“Those were busy days. Lots of early mornings and lots of late nights – I think playing any sport during college definitely changes your college experience,” Cline said in a Zoom interview. 

Though he worked hard, Gado never believed he could make it to the NFL. So, when he graduated and Flames Coach Ken Karcher helped him get an opportunity to sign with the Kansas City Chiefs in the summer of 2005, he jumped at the chance. 

The Chiefs cut him before he ever played, however, and before long the Packers signed him – thanks to the slate of injuries that would eventually give him his opportunity to start that fateful November evening in 2005. 

It was a moment he will never forget. 

“I wanted the game to end as quickly as possible so that I wouldn’t mess it up – and I was so glad when the game was over,” Gado said.

Gado would go on to win two NFC Rookie of the Week awards and score seven touchdowns that season, according to ESPN – quickly gaining a reputation among Packers fans in a year often marked by failure for the Packers (a 4-12 disaster).

Looking back now, one memory in particular stands out for Gado as one of the highlights of his career: a double-date with then-fellow rookie, now-NFL legend Aaron Rodgers.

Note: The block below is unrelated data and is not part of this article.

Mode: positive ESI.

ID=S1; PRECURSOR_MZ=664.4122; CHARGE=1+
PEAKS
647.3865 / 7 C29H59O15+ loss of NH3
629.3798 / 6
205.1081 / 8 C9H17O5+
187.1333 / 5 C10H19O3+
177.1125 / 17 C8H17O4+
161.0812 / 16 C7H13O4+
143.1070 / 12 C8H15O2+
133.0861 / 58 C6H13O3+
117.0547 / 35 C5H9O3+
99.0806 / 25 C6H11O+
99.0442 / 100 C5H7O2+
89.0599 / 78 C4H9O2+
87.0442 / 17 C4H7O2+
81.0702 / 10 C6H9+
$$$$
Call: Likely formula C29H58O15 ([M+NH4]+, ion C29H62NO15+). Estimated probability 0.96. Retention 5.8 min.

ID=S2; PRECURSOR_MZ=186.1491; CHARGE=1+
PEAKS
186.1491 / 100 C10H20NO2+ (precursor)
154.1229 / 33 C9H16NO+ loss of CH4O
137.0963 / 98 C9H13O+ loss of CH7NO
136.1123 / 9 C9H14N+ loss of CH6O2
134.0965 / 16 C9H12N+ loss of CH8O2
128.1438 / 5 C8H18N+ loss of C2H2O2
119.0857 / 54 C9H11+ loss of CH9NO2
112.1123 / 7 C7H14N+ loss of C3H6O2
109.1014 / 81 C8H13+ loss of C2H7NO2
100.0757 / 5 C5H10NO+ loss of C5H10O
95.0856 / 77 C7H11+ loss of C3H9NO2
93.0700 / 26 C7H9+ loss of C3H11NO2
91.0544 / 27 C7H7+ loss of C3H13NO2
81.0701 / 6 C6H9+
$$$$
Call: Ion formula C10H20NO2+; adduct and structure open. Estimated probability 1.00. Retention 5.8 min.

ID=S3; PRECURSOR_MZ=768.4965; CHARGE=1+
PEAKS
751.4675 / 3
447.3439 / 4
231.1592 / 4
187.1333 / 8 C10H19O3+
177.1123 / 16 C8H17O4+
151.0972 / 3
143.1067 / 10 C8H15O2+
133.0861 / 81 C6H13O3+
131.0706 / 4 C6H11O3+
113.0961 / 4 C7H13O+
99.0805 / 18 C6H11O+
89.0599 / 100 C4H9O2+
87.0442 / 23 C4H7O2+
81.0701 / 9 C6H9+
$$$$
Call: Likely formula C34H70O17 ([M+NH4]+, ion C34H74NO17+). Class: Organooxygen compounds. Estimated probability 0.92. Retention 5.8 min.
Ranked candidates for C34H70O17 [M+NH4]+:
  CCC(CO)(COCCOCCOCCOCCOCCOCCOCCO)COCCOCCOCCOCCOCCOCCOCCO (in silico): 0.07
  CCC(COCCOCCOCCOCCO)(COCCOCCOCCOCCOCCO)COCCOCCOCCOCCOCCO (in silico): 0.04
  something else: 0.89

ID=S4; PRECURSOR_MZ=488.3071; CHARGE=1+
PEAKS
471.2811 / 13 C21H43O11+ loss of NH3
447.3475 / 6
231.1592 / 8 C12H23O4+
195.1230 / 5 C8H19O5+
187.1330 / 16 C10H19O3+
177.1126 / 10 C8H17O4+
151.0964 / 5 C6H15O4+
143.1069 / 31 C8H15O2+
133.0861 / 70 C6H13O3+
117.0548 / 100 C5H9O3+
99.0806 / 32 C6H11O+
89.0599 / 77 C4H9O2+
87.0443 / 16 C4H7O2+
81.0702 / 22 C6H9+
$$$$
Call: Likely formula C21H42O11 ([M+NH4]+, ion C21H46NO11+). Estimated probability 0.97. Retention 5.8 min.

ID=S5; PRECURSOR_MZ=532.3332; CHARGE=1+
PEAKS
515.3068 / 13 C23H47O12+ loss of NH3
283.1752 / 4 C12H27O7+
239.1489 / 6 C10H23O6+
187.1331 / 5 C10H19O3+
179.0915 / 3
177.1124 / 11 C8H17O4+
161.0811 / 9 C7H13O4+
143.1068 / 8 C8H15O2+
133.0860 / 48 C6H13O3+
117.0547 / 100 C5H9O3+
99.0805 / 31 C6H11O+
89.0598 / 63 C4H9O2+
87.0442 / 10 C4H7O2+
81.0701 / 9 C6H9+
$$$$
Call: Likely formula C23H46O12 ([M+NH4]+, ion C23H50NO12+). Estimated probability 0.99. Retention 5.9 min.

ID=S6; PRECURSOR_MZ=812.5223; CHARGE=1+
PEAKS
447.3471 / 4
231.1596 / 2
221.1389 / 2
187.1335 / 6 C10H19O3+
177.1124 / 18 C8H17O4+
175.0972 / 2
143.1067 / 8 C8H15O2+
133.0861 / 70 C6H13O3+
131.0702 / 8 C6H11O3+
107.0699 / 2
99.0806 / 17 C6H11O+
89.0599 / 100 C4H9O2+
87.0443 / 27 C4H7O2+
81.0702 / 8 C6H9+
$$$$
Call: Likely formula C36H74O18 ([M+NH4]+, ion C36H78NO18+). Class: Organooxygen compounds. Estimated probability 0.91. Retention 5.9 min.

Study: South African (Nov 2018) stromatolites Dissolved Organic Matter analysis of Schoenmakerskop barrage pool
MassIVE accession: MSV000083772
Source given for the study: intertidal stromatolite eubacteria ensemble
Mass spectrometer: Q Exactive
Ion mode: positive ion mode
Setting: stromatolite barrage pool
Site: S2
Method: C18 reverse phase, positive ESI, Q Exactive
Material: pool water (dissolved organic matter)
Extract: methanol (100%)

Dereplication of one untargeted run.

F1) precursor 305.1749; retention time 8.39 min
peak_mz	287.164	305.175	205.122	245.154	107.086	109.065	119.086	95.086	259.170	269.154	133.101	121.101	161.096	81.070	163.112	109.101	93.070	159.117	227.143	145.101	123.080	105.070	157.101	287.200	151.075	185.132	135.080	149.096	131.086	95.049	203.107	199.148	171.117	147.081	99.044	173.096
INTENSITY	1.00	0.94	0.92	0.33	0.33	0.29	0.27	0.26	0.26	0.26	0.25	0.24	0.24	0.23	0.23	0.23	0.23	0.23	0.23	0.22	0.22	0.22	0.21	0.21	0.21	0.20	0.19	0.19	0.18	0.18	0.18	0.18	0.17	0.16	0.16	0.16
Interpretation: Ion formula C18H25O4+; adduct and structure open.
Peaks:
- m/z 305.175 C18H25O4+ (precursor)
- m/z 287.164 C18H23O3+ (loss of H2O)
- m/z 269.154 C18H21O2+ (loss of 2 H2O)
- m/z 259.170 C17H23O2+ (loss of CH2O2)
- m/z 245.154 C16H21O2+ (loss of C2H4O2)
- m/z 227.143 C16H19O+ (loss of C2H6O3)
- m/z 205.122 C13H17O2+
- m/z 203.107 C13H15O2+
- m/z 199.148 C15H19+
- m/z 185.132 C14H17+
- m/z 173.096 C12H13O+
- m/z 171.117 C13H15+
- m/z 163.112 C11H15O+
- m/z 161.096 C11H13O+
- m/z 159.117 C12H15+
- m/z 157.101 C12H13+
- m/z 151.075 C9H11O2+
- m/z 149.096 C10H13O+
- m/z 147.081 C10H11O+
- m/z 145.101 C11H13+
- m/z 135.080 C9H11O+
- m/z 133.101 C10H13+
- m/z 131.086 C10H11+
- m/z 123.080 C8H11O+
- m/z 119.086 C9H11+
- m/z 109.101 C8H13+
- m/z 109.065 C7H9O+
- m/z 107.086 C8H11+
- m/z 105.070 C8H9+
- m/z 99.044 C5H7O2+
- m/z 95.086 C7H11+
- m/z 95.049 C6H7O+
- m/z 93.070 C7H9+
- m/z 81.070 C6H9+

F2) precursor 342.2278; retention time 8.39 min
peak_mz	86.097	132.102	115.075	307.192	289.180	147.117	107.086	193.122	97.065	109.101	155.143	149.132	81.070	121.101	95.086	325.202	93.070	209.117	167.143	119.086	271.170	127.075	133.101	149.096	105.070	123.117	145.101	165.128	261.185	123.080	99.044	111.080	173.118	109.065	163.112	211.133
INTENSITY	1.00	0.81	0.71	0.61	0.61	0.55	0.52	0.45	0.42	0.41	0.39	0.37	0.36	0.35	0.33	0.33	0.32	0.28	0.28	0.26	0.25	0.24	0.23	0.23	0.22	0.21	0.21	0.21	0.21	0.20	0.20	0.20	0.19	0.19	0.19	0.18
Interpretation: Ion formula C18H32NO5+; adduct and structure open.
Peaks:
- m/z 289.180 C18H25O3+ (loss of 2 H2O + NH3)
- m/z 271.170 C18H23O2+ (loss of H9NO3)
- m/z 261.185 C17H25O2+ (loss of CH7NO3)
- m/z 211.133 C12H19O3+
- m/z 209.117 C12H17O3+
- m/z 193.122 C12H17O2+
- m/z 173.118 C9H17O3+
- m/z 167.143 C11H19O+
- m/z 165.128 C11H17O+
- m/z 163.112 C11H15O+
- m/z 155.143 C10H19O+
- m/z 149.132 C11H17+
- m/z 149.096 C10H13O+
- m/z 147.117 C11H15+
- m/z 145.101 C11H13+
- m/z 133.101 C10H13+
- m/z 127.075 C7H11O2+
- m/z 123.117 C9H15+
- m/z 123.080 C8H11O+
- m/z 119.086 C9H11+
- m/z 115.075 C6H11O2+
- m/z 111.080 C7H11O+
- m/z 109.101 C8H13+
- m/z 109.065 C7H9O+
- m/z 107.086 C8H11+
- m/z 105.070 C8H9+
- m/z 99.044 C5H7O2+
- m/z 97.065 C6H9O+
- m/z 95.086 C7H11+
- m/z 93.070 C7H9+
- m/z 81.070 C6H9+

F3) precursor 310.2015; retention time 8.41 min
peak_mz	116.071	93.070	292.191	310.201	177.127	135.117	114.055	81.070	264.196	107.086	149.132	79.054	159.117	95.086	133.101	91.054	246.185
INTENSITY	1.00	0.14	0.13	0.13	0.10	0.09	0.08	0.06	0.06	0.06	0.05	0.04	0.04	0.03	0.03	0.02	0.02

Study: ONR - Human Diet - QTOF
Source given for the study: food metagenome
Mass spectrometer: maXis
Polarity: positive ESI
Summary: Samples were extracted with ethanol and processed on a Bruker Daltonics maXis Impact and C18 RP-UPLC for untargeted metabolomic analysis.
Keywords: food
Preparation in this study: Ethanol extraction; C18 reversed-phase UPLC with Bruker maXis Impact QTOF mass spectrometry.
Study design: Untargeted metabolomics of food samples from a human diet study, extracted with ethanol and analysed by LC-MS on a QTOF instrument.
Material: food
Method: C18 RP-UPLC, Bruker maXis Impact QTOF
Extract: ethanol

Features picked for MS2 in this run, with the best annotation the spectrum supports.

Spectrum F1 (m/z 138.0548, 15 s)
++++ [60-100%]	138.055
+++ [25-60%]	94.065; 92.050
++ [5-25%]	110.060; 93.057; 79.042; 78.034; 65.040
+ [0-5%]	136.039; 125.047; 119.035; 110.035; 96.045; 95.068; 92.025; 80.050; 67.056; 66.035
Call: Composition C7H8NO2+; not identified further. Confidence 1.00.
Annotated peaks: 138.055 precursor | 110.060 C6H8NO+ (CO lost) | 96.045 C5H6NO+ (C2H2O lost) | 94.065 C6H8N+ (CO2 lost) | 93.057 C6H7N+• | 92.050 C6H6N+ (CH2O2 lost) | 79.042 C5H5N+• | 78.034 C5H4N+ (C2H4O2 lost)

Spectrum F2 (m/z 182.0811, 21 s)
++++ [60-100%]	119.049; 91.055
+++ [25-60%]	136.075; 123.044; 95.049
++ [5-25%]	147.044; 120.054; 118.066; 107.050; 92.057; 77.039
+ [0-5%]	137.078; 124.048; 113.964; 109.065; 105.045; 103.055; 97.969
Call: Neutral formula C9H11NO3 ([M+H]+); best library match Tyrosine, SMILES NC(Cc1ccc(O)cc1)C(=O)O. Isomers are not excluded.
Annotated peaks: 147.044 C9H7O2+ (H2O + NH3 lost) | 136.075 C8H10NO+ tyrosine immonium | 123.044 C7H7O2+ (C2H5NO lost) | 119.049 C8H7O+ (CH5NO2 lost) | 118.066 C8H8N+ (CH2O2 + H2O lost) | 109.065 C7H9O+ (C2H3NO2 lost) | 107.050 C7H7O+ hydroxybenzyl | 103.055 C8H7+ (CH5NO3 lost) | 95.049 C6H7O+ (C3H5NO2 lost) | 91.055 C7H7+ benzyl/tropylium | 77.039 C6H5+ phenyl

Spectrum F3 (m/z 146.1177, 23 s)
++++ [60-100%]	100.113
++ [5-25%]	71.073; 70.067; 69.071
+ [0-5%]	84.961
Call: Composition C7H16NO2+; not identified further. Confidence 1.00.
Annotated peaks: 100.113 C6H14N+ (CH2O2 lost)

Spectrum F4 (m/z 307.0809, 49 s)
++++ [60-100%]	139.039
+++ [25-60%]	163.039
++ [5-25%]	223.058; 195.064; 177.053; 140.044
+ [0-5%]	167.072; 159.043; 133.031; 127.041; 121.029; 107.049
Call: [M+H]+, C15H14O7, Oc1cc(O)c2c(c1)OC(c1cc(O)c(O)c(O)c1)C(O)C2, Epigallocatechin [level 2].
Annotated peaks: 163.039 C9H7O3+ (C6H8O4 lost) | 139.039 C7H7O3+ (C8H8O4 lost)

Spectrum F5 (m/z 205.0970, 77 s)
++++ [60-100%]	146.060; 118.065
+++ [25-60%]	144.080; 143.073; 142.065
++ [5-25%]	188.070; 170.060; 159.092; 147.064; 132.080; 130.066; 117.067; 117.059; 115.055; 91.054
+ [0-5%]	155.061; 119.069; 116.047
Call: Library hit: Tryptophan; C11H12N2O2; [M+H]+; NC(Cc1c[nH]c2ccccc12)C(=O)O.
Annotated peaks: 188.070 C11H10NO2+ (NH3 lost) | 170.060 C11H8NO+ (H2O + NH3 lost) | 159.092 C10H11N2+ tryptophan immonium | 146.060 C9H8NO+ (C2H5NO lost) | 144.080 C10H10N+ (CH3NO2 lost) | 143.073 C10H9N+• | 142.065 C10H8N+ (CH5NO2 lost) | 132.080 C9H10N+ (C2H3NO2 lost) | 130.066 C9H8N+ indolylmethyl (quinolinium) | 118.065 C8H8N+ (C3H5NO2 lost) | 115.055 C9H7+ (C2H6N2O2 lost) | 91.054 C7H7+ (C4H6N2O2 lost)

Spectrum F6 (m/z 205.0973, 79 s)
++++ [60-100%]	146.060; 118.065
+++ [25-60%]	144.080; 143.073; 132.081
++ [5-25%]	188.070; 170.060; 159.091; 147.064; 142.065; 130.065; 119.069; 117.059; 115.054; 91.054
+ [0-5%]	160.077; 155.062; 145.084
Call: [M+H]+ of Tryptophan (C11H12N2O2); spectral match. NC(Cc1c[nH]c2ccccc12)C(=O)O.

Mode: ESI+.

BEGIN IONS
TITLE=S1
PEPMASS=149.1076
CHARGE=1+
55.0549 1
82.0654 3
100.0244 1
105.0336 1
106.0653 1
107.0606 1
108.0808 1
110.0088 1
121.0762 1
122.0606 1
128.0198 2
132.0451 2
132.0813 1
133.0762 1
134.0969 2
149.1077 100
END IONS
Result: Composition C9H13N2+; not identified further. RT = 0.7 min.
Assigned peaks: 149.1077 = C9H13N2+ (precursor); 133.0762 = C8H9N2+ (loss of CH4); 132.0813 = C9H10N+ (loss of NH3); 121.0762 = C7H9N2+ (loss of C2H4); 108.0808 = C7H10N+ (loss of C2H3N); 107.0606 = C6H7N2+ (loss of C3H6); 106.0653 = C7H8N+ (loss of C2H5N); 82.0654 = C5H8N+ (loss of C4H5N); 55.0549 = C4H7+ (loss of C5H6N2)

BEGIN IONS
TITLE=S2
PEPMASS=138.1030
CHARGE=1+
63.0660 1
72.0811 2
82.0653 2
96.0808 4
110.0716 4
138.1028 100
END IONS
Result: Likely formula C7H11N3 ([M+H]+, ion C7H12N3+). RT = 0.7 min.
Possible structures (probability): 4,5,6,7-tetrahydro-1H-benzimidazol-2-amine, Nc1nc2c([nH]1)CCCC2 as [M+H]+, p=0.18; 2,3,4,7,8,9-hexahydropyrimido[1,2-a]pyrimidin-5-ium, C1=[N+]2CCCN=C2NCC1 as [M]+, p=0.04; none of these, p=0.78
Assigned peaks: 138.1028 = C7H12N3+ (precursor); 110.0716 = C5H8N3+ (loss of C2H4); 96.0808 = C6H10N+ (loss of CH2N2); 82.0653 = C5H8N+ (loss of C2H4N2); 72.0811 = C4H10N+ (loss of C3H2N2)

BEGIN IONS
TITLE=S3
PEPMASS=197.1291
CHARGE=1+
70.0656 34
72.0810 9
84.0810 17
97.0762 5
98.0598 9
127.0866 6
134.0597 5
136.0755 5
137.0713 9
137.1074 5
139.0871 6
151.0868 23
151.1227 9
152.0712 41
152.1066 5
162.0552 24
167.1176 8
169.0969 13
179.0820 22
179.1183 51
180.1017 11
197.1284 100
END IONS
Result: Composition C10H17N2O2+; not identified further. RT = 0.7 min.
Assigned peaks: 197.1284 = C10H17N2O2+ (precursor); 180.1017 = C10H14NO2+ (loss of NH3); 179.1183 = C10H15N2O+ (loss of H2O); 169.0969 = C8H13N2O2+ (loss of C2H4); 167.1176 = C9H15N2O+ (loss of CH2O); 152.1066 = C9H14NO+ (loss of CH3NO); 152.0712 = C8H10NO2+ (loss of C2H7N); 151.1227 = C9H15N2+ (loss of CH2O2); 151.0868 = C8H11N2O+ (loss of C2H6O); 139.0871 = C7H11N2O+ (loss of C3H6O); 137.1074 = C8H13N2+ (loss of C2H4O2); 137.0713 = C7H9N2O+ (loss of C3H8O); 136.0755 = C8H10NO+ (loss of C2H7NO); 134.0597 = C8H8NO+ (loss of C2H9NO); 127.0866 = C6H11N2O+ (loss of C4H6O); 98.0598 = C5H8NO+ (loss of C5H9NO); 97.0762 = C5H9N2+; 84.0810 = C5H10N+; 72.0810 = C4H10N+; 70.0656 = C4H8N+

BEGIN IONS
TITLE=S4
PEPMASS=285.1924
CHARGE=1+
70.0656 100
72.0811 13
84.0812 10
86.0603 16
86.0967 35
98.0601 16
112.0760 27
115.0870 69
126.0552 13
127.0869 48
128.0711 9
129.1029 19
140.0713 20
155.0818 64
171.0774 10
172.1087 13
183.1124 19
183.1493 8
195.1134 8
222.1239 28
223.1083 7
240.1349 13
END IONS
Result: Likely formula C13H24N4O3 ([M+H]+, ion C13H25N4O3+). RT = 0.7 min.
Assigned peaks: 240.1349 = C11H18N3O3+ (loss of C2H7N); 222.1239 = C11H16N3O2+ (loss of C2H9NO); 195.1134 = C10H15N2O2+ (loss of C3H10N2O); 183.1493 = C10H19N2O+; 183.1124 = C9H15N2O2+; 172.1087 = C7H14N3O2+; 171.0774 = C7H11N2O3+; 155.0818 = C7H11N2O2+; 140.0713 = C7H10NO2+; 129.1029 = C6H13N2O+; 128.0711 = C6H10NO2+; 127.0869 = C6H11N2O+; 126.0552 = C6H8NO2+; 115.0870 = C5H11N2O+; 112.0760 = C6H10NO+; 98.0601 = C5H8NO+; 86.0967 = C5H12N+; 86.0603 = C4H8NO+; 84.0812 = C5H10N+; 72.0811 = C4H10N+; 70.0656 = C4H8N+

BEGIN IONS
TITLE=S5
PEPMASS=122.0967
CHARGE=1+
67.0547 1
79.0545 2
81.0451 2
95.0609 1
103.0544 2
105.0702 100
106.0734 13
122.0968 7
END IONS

“There was a girl that he was interested in from his hometown in college, and she brought a friend with her,” Gado said. “So, we went on a date, it wasn’t really that remarkable when it was happening. … We went out, had a nice steak dinner … And that was that. It only really became something significant when Aaron became Aaron and then it was like, ‘Yes, I have that story. I was his wingman.’”

After that famous season, however, Gado moved between teams with varying degrees of success, always knowing that his ultimate goal was expanding his medical knowledge – not NFL success. 

“Because of the way that I entered (the league), I never felt that I was given the assurance to know that (football) was something I could plan on the next year,” Gado said. “I never signed a big contract; I never was drafted. … I was always afraid that I was just one decision away from going to medical school.”

Simultaneously, however, Gado knew he wanted to return to Nigeria as a doctor one day – and he was preparing for that very thing, even as Cline went through medical school. In an interview with Adam Schefter in 2007, Gado discussed missing offseason practice so he could study for the MCAT to apply to medical school. According to ESPN and, he even spent time working at nursing homes and other medical facilities to sharpen his skills during most offseasons – and when the end of his career finally rolled around in 2010, he knew it was time to make the step and apply. 

That decision saw Cline and Gado reconnect, five years after graduation separated them. Gado chose to attend the Medical University of South Carolina to continue his studies – the same school Cline was in his residency at as an ENT specialist.